Minnesota adopts Uniform Plumbing Code

Minnesota adopts Uniform Plumbing Code

The state of Minnesota has formally adopted the 2012 edition of IAPMO’s flagship document The adoption became effective Jan. 23 The UPC replaces Minnesota’s previously state-authored plumbing code  

ST. PAUL, MN —Protection of potable water in the Land of 10,000 Lakes will henceforth be
enhanced by IAPMO’s Uniform Plumbing Code (UPC).

The state of Minnesota, named for the Dakota Indian word for “sky-tinted water,” has formally adopted the 2012 edition of IAPMO’s flagship document and American National Standard designated plumbing code, the UPC, with statespecificamendments. The adoption became effective Jan. 23.

The UPC replaces Minnesota’s previously state-authored plumbing code. The Minnesota Plumbing Board voted in favor of the adopting the UPC and subsequently followed the state’s rulemaking process culminating in this adoption.

The provisions of the 2012 UPC will govern the design, installation, and maintenance of plumbing systems throughout the North Star State and protect the health and safety of the nearly 5.5 million Minnesotans who utilize them.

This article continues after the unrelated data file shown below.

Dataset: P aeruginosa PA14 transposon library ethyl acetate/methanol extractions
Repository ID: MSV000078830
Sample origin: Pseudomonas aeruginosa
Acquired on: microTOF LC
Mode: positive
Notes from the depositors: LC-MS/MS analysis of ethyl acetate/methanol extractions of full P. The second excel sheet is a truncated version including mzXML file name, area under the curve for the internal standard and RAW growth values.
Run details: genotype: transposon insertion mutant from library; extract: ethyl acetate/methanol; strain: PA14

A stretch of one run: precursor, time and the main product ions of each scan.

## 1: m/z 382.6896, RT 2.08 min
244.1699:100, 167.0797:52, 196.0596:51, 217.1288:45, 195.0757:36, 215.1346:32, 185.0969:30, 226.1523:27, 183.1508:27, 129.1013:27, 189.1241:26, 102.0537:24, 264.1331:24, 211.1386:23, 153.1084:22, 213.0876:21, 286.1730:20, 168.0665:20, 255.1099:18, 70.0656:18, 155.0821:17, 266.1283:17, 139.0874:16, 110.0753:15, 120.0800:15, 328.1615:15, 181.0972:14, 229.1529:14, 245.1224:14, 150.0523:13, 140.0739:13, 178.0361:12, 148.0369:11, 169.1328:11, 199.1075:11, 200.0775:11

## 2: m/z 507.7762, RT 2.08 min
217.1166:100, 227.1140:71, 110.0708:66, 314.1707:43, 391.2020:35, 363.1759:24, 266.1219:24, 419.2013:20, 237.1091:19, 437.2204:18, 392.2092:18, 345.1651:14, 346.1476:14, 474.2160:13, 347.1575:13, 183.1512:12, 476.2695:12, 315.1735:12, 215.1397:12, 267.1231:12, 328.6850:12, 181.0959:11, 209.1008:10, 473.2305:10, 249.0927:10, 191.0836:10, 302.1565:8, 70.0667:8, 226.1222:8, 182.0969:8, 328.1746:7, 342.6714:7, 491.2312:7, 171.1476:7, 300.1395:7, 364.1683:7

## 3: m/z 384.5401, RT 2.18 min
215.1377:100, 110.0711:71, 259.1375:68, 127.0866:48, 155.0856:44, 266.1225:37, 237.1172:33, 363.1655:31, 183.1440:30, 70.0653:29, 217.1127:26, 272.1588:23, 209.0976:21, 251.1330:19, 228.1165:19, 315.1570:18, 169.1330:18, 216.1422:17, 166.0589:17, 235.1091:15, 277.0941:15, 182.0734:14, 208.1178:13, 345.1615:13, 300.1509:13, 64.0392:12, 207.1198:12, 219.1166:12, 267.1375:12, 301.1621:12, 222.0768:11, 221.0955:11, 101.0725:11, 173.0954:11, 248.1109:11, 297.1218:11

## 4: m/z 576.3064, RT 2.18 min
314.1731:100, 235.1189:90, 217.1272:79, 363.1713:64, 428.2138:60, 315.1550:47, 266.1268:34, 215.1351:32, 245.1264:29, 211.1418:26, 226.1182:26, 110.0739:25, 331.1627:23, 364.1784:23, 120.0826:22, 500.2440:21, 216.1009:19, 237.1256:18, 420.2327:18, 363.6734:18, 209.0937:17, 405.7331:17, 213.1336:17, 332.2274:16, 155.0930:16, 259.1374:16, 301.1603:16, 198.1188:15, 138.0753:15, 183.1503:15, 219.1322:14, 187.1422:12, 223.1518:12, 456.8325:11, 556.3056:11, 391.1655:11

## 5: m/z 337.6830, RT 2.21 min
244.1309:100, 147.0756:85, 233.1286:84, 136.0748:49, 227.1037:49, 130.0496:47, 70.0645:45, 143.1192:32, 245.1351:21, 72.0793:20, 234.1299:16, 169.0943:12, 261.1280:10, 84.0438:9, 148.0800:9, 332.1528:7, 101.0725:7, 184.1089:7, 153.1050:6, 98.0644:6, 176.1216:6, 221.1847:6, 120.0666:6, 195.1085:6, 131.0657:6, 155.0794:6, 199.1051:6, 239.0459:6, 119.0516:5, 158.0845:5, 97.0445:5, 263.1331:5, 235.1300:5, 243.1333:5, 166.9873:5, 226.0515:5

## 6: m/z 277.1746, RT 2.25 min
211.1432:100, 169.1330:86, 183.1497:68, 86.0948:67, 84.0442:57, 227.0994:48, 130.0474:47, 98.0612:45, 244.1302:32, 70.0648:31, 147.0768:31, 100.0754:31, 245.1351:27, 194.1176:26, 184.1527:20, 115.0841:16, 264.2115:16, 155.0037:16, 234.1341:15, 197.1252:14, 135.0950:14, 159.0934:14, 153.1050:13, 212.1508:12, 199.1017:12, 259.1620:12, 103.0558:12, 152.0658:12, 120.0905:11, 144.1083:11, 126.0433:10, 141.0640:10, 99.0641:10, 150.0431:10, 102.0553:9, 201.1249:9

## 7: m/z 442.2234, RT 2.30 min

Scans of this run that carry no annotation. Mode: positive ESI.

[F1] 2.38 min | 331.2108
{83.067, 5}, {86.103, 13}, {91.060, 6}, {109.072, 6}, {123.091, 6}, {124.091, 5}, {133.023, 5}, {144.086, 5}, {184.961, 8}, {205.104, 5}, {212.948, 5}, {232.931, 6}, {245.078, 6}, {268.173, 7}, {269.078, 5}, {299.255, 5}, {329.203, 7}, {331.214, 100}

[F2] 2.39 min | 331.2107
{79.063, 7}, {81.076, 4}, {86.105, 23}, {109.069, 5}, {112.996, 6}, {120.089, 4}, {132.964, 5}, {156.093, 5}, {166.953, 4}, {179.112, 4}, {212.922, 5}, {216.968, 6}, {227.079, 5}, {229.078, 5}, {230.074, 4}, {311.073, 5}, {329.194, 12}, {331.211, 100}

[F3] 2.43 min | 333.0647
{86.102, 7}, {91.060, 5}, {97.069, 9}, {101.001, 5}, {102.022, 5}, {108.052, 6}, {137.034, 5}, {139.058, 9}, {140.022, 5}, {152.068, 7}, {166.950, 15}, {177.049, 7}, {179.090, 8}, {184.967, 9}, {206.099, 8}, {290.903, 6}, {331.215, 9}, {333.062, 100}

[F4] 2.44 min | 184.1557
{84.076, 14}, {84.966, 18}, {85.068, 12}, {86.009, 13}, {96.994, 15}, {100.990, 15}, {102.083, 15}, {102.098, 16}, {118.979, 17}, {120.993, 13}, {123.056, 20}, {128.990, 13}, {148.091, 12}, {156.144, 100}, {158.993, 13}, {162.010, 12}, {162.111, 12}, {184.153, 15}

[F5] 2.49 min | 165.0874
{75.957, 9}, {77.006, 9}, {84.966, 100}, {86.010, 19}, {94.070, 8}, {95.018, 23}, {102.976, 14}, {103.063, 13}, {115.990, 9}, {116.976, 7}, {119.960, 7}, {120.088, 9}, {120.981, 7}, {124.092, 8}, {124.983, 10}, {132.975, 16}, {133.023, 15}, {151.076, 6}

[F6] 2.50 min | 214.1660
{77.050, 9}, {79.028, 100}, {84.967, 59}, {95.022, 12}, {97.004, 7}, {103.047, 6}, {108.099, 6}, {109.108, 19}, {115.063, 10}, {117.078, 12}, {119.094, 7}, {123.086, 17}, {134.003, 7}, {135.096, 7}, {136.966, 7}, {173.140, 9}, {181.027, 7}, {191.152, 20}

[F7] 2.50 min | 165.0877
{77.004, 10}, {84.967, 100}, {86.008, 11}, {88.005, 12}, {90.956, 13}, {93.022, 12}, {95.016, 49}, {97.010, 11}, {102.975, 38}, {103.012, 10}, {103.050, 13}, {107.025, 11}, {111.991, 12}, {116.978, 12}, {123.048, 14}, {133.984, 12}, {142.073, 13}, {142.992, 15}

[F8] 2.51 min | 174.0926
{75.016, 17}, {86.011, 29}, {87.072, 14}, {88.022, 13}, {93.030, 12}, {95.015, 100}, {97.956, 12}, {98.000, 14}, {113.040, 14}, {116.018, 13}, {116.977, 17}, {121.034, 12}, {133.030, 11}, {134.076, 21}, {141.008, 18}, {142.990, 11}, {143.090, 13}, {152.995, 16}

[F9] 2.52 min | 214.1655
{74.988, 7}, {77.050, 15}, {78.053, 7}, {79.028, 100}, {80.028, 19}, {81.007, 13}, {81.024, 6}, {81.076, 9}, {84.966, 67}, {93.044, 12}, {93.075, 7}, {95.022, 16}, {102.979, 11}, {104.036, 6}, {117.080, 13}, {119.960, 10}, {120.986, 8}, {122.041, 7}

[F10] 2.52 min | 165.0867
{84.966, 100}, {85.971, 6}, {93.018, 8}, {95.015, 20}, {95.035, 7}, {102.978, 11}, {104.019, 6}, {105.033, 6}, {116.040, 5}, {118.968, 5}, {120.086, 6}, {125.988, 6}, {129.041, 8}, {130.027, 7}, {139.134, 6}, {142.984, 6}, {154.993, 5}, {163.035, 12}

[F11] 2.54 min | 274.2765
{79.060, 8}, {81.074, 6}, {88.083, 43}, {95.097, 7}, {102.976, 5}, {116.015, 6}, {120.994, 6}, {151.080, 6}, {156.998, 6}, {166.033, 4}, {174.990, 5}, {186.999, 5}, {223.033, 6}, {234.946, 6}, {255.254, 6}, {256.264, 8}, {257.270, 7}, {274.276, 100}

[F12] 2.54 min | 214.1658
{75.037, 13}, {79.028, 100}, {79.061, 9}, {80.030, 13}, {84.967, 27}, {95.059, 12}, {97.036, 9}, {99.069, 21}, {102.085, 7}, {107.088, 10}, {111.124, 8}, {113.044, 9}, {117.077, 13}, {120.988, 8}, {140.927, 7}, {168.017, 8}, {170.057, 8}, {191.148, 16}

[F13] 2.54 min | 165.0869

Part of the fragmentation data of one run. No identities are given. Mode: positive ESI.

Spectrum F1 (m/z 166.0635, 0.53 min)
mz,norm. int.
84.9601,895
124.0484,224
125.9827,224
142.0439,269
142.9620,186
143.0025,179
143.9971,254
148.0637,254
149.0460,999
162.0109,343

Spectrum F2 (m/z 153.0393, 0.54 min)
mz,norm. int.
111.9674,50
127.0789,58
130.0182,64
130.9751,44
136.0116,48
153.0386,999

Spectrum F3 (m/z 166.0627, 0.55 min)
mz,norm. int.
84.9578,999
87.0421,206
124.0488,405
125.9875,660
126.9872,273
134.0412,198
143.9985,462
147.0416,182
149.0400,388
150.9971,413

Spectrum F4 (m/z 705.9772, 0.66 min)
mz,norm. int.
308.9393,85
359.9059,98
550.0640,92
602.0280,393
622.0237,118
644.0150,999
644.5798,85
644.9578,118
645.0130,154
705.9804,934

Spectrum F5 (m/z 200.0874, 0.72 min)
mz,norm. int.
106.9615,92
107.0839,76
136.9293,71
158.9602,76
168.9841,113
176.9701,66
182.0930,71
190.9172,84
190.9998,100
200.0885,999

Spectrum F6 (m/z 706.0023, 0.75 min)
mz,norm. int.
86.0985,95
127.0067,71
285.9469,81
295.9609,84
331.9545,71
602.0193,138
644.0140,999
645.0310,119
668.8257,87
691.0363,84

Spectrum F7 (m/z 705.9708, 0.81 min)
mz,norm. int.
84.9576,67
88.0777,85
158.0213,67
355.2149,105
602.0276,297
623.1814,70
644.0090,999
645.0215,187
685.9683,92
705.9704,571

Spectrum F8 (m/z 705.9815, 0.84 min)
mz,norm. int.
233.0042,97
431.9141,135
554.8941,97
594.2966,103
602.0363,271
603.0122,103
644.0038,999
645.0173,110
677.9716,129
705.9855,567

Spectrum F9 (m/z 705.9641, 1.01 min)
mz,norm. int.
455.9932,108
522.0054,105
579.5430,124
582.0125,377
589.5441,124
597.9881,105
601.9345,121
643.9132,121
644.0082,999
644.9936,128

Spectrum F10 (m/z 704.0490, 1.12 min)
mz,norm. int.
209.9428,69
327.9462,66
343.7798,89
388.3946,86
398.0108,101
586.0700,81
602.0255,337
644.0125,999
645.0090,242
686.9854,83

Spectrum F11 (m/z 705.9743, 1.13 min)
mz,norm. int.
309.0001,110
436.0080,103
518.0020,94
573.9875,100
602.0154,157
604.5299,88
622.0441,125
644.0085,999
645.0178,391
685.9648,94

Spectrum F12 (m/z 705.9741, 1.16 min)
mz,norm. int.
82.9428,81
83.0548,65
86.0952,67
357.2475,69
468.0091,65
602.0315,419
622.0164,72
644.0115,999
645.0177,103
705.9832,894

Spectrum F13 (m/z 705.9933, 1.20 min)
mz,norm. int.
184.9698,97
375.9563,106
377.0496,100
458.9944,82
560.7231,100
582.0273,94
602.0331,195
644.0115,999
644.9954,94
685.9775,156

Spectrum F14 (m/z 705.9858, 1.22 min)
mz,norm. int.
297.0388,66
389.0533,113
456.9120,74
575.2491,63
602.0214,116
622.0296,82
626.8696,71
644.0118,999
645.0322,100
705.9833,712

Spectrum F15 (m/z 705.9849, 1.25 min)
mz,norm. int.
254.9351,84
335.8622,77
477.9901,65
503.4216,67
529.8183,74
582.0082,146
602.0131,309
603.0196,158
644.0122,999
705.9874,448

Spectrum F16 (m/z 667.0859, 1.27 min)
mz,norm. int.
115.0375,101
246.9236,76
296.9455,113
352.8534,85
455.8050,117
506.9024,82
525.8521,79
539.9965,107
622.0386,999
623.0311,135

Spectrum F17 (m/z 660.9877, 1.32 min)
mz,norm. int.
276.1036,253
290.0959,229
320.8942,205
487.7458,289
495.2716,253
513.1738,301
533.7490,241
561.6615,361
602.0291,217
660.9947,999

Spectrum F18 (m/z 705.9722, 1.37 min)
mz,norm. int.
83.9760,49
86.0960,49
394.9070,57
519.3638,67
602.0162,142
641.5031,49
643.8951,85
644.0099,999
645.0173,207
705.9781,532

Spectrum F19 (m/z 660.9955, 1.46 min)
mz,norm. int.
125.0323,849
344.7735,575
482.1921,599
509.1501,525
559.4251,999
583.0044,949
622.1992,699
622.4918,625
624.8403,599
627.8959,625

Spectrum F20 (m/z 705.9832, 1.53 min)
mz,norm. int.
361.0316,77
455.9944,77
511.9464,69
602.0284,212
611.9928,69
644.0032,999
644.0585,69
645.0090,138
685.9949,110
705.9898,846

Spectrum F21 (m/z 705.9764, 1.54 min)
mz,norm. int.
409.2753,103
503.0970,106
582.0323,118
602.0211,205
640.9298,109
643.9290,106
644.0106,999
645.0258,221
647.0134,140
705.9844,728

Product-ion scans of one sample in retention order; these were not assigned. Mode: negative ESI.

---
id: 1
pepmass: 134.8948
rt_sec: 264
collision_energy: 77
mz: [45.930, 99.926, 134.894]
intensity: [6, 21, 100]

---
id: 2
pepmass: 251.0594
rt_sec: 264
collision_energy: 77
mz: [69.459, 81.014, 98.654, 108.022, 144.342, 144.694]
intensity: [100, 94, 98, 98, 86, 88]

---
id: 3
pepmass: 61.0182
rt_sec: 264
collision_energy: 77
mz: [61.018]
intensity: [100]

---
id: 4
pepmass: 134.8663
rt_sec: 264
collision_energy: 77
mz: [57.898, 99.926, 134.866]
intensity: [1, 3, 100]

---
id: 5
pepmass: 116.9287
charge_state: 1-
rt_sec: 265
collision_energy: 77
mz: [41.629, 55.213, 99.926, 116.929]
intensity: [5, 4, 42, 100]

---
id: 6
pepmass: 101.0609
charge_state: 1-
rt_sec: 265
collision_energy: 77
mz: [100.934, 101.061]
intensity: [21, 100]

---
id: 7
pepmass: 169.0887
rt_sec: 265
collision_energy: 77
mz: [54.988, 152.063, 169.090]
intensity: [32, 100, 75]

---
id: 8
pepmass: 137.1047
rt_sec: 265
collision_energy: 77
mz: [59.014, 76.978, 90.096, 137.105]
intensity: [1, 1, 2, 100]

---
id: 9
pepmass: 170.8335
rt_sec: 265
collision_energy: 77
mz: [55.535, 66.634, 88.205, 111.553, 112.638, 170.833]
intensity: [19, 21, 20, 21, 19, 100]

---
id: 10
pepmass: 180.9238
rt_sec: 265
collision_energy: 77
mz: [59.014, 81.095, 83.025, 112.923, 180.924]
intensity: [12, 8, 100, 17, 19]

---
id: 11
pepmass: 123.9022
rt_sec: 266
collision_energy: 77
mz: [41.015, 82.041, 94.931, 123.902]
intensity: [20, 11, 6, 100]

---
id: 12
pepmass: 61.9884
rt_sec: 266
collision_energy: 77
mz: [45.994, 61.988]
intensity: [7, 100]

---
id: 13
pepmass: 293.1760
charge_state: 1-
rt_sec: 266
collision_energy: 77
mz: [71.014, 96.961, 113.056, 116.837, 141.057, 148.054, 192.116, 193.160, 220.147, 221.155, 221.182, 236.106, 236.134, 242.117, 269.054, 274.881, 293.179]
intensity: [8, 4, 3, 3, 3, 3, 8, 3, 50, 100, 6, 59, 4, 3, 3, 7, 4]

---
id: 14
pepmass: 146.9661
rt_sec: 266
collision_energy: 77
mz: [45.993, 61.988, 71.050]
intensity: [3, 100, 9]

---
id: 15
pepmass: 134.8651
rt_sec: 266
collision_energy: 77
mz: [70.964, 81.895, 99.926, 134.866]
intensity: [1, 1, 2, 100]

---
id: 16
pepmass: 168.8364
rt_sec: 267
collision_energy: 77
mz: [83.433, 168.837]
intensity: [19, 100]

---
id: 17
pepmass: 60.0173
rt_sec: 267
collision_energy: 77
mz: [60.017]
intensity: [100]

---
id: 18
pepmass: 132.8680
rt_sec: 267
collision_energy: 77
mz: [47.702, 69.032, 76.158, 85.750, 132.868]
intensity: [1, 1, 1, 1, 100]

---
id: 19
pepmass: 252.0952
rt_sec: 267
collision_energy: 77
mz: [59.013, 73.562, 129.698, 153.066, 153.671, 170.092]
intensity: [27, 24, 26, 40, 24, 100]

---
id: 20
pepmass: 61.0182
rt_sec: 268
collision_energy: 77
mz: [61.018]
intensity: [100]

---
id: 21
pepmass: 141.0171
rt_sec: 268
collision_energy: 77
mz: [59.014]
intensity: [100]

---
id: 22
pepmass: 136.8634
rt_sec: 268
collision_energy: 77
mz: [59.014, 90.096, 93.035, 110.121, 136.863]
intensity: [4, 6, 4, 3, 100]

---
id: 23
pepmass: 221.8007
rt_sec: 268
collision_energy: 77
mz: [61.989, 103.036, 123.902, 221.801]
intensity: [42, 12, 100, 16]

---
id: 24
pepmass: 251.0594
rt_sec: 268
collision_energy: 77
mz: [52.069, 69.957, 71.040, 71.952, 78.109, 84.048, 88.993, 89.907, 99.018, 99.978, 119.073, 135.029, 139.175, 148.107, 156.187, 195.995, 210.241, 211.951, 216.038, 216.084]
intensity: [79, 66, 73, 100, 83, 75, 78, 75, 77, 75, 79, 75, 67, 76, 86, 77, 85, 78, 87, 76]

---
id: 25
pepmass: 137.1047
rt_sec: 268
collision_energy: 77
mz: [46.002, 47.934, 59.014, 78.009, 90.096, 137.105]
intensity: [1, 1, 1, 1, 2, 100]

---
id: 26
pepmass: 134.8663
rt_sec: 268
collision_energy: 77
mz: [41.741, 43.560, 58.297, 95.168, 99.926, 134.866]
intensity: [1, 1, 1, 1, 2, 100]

“Moving from our 82-year history of a homegrown plumbing code to a national code developed through the ANSI process has not been completely free from controversy, but the implementation continues to be surprisingly smooth,” said John A. Parizek, Chairman of the Minnesota Plumbing Board. “The professionalism and assistance provided by IAPMO during the development of our new code was the key to opening this new chapter in Minnesota and we believe the quality plumbing systems installed by licensed professionals that Minnesotans have come to expect will continue on for future generations.”

Introduced in Los Angeles in 1928 and formally published as the Uniform Plumbing Code in 1945, the UPC is developed using the ANSI consensus development procedures. This process brings together volunteers representing a variety of viewpoints and interests to achieve consensus on plumbing practices. Developed and subsequently republished at the conclusion of each three-year code cycle, the UPC is designed to provide consumers with safe and sanitary plumbing systems while, at the same time, allowing latitude for innovation and new technologies.

Founded in Los Angeles in 1926, IAPMO has grown to be recognized the world over for its Uniform Codes. With offices in 12 U.S. states and 13 countries, IAPMO has assisted with code development all over the world, and provisions from its Uniform Plumbing Code protect more than half the world’s population. For more information, visit www.iapmo.org.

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